This is the part of the story where I always stop and say… WAIT, WHAT JUST HAPPENED HERE? David was longing for a drink: a drink from a specific well. His men risked their blood, sweat, and tears to bring him water, which was not just from any well, but from the well of Bethlehem as he had requested. And now, David shows his gratitude by dumping it on the ground? All that was left of their sacrifice was a muddy spot on the floor of the cave. The water would have given him strength to continue fighting! I can just picture the men standing there after he says that and thinking, “We risked our lives so David could drink that water! Doesn’t he value our effort? Why is he wasting our sacrifice by throwing it away? What is David thinking?!”
Those have been my thoughts as I’ve read this story in Scripture. I didn’t understand it. It frustrated me that the way David paid honor to the men’s lives was to waste the very thing they risked their lives to retrieve. Yet, recently, I began to see this story in a different light…
There’s a key part to this story, “[David] poured it out to the Lord.” It wasn’t that David devalued the sacrifice of his men. He recognized that they risked their lives to bring him this valuable gift. In fact, he recognized the value of this gift was so great, that it was too much for him to keep for himself. So, David presented it to the Lord as a drink offering, a sacrifice given voluntarily to the Lord. David presented to God the most valuable treasure he had in that moment: the fulfillment to his thirsty longing.
David isn’t the only example we see of this kind of selfless sacrifice. Abraham willingly offered his precious son Isaac back to God as a sacrifice, laying his most precious treasure on the altar (Genesis 22). Hannah offered her son, the object of her tearful longings and prayers, to the Lord’s service, laying aside her own rights to raise him (1 Samuel 1). Mary took a vial of valuable perfume and dumped it all over Jesus’ dirty, smelly feet to honor Him and the sacrifice He was going to make (John 12:1-8).
Ultimately, God Himself offered His own precious Son, Jesus, as mankind’s substitute for sin. God didn’t send a second-rate substitute. He sent the only One who could make a way for us to be right with God. Jesus suffered and gave His life, dying to pay the price of mankind’s sin. It was the greatest sacrifice in history, yet it also appears foolish to those who don’t understand its significance (1 Corinthians 1:18-21).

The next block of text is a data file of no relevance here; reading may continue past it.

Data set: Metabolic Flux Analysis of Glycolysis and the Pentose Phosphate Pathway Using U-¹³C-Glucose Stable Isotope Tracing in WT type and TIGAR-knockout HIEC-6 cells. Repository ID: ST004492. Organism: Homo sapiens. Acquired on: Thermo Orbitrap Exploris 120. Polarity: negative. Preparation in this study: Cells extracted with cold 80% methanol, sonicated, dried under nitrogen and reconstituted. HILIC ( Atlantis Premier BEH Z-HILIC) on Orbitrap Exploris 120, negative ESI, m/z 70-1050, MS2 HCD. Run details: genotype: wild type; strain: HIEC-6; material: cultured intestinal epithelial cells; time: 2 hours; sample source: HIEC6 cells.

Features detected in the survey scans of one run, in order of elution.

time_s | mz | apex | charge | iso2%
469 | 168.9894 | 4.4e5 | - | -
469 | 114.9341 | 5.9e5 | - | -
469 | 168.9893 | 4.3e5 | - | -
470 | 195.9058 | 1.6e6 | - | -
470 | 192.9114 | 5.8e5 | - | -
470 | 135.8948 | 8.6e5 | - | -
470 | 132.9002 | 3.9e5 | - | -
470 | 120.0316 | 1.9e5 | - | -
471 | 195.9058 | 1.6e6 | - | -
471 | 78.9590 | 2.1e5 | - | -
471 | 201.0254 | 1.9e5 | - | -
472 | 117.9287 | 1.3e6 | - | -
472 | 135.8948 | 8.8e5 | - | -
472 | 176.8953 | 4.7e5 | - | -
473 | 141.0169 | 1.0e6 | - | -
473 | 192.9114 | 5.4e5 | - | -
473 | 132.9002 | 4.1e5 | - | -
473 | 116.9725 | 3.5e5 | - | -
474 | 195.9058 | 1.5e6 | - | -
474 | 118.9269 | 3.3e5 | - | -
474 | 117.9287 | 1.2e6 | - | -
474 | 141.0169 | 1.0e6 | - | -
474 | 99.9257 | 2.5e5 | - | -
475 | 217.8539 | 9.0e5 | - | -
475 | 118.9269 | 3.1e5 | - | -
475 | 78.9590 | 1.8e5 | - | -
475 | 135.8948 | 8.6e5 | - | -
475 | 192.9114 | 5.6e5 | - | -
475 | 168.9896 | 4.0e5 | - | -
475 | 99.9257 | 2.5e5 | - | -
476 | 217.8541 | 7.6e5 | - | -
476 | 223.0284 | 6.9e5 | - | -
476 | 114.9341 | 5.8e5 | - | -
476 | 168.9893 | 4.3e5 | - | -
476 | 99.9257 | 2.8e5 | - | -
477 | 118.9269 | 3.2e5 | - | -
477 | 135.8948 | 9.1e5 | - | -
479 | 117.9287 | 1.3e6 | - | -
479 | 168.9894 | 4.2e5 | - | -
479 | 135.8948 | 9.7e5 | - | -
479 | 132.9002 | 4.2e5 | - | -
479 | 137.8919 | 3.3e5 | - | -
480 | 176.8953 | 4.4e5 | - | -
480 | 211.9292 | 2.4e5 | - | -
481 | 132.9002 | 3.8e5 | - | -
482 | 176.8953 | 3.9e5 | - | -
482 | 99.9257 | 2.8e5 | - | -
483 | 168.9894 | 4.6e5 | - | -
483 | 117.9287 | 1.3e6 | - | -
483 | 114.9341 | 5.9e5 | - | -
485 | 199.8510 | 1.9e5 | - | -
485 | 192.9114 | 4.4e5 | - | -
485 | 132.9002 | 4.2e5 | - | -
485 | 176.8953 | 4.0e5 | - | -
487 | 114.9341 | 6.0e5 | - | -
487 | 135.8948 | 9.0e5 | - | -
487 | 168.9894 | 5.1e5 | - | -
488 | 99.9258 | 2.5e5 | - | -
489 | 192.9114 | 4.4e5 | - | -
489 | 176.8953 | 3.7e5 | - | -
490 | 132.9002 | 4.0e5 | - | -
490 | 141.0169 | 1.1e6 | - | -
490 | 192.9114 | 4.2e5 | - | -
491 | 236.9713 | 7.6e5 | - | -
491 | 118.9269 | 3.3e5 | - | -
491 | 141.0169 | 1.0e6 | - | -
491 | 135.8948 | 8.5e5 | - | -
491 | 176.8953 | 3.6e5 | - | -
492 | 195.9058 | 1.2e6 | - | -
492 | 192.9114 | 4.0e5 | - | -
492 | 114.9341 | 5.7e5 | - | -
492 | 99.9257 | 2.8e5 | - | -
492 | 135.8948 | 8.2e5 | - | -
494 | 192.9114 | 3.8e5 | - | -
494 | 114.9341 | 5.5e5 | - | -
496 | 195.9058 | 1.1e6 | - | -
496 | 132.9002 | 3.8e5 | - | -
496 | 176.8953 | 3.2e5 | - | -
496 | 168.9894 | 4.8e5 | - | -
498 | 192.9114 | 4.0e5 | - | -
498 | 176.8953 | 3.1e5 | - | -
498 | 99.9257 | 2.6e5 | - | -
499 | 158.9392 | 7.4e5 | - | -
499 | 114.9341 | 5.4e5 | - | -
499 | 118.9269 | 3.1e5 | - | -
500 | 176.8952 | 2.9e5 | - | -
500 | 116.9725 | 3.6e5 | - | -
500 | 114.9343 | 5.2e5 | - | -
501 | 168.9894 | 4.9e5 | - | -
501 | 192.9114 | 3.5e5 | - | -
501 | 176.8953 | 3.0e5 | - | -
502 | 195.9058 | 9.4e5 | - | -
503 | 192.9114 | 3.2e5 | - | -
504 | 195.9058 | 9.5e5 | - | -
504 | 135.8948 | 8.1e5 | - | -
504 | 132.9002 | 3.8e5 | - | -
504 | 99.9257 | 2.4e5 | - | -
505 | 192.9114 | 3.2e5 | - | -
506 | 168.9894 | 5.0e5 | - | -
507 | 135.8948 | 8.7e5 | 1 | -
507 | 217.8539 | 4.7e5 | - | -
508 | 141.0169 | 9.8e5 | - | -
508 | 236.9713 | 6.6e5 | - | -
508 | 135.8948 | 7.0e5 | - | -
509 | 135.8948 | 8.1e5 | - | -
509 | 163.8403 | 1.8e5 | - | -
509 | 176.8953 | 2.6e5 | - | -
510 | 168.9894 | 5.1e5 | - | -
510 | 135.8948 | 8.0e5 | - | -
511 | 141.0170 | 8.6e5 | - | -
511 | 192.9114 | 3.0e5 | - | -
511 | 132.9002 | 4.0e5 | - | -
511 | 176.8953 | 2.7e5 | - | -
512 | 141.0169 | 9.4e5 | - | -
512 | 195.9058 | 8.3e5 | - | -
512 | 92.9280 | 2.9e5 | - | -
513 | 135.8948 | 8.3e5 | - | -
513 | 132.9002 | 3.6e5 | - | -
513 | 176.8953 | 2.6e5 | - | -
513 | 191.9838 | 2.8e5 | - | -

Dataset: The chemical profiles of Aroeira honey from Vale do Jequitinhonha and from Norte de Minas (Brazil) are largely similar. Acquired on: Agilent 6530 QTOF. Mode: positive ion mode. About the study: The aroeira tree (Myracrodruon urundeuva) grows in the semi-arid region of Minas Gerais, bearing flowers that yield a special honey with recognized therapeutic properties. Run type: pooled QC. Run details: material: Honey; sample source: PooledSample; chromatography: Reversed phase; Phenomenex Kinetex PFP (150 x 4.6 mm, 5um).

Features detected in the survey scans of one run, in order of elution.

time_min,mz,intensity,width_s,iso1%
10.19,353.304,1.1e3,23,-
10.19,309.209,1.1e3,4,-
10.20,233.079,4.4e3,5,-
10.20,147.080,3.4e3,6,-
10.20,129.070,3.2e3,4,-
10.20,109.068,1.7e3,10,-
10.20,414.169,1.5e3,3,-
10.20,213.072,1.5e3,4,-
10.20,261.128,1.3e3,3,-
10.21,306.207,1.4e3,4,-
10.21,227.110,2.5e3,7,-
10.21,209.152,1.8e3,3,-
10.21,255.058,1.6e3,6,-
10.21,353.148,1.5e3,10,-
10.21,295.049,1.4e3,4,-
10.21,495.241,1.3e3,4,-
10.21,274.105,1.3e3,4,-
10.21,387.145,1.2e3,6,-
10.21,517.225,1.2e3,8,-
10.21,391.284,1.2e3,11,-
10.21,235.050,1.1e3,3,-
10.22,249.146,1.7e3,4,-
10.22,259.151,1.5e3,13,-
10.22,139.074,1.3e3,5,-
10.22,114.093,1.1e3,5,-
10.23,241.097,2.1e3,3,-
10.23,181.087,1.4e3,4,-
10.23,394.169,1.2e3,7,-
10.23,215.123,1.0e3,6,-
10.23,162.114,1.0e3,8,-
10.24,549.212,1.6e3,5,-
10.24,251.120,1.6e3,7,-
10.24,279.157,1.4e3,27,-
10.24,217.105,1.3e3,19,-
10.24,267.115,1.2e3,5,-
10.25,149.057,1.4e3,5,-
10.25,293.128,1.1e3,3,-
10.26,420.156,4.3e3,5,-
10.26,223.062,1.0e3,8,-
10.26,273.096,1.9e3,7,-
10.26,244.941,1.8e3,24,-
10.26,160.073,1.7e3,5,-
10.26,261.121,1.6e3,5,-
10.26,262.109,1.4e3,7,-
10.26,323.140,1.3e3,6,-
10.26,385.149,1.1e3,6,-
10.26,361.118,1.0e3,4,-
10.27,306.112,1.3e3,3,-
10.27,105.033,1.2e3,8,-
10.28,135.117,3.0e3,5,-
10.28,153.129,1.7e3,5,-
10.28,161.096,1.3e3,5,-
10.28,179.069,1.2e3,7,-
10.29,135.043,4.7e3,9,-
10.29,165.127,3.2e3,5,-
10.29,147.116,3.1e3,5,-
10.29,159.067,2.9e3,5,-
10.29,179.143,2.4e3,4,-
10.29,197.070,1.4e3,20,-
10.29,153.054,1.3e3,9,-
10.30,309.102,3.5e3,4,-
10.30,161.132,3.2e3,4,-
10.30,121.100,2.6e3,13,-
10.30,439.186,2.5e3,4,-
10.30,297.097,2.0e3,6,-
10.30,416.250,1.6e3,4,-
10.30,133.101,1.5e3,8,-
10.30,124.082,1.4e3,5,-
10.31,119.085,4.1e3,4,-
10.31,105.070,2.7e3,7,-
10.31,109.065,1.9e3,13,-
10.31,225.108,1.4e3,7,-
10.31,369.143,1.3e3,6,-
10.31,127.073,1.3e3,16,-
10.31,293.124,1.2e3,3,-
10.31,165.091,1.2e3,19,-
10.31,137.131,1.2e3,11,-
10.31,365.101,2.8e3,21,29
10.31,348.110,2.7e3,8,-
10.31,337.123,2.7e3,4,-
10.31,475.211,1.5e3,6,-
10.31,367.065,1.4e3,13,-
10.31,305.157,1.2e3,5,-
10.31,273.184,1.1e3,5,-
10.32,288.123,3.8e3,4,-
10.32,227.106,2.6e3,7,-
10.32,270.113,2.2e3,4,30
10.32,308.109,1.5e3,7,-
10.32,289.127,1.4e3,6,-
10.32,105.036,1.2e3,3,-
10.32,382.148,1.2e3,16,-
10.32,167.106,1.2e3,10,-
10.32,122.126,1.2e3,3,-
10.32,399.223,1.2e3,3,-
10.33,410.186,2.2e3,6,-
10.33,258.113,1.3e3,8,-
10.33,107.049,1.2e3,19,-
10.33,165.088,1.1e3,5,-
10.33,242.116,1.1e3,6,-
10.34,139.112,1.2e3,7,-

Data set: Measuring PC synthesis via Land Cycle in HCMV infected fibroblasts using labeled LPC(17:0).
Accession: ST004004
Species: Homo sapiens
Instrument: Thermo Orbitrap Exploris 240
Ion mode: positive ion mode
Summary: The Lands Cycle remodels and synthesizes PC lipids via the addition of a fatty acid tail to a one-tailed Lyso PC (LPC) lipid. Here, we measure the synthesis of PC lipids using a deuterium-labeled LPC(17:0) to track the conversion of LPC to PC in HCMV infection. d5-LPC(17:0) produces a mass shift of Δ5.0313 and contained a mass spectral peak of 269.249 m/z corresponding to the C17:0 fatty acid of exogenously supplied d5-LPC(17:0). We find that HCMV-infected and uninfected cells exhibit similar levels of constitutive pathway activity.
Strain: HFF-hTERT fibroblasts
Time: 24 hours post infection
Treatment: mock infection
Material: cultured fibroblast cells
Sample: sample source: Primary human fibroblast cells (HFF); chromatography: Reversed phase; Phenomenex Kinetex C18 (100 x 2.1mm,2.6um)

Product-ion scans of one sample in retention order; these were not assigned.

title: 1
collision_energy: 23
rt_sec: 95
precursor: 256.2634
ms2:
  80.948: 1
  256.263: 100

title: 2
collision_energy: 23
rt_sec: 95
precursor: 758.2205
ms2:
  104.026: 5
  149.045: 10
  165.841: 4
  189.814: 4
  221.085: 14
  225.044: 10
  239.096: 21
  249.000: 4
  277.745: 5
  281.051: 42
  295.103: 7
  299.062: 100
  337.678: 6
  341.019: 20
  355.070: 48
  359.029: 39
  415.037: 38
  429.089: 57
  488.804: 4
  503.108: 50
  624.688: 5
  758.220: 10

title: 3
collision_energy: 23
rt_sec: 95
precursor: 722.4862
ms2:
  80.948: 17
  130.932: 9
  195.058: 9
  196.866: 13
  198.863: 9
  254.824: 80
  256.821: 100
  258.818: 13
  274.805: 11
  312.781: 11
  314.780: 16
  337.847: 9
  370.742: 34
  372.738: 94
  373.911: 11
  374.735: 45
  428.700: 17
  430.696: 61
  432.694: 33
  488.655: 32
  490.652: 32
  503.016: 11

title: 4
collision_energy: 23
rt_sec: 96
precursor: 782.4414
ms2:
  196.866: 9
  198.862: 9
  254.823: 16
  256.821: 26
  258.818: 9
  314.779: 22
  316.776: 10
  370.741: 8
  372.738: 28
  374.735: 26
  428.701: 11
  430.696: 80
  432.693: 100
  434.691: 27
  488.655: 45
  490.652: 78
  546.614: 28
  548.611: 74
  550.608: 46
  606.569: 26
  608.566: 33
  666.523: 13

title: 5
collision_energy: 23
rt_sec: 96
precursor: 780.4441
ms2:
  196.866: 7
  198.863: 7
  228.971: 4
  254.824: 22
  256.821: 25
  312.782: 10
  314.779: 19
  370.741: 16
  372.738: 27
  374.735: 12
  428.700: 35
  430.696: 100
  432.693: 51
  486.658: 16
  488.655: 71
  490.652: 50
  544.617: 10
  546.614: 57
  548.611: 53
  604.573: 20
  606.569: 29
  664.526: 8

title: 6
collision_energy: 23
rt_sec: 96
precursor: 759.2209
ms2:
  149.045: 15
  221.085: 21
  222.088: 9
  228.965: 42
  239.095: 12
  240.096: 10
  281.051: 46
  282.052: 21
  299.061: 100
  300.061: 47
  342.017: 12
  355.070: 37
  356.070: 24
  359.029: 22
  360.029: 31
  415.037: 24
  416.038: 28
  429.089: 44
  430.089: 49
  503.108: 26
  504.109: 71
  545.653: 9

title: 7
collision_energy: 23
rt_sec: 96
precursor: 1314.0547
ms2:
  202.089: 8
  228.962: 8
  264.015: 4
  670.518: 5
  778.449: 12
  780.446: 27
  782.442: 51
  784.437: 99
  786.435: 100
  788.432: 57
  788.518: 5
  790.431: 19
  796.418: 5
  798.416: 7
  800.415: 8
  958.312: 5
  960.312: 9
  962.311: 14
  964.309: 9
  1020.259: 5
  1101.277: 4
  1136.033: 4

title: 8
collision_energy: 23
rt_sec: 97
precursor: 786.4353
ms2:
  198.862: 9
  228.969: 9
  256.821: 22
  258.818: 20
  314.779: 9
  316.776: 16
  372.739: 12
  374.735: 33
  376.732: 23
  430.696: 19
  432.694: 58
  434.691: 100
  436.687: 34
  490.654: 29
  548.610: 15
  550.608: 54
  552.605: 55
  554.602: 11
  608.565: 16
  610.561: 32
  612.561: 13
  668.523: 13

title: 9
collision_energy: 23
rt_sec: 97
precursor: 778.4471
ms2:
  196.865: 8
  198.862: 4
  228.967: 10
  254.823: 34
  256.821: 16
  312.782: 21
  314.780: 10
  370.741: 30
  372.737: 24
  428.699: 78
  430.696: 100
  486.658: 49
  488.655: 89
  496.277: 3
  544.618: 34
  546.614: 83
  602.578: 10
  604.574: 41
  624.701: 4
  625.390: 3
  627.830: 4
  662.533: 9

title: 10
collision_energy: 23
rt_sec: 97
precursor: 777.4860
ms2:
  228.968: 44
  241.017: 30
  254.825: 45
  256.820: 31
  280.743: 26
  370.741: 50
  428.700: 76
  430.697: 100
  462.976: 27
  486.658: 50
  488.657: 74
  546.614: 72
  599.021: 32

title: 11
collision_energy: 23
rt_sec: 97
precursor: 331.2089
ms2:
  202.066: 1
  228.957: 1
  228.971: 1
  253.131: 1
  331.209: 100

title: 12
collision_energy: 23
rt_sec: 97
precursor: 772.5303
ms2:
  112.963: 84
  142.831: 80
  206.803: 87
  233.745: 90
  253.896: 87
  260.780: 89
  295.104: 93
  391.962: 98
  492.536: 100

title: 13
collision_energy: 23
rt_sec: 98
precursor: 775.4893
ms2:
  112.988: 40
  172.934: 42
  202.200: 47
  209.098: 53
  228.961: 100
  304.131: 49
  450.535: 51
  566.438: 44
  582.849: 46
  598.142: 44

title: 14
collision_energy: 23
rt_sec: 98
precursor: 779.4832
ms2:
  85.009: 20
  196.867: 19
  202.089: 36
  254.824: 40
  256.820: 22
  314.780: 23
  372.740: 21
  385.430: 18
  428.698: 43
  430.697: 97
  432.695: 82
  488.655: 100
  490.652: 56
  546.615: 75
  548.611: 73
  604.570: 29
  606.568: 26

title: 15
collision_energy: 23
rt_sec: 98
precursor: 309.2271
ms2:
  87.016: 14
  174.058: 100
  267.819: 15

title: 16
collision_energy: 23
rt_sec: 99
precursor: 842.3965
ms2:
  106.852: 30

God gave His best for us. What do we give back to Him? Do we give Him the leftovers of our time? Or money? Or possessions?
Do we give Him our deepest longings and desires? Sometimes, God chooses to give us the things we desire. Sometimes, He chooses to say no. Are we willing to leave the choice with Him? If He does not give us the longings of our hearts, do we trust His wisdom, that He knows what is truly best for us? Or, if He does choose to fulfill the longings of our hearts, do we cling to the gift He has given, or offer it back to Him, recognizing the Giver?
What are the things most valuable to you? What are your most precious treasures that God has given? Are you willing to pour those out before the Lord as an offering to Him? Are you willing to surrender your desires for how you want your life to be lived? For how you want your time to be spent? For the things you long to have? Is Christ more precious than the things that are most precious to you?
Scripture doesn’t say anything about the reaction of David’s mighty men or the others surrounding him. Perhaps they understood and were honored by the sacrifice. Perhaps they were confused or upset. By all appearances the sacrifice probably looked like a waste as the dry ground licked up the water. If we offer our most valuable treasures to the Lord, others may not understand the sacrifice. It may look foolish to them. It may look like a waste. Yet, by declaring Christ a more precious treasure than the treasures we cling to and willingly pouring them out in surrender for the sake of Christ, it’s never a waste!
For He has satisfied the thirsty soul, And the hungry soul He has filled with what is good (Psalm 107:9, NASB).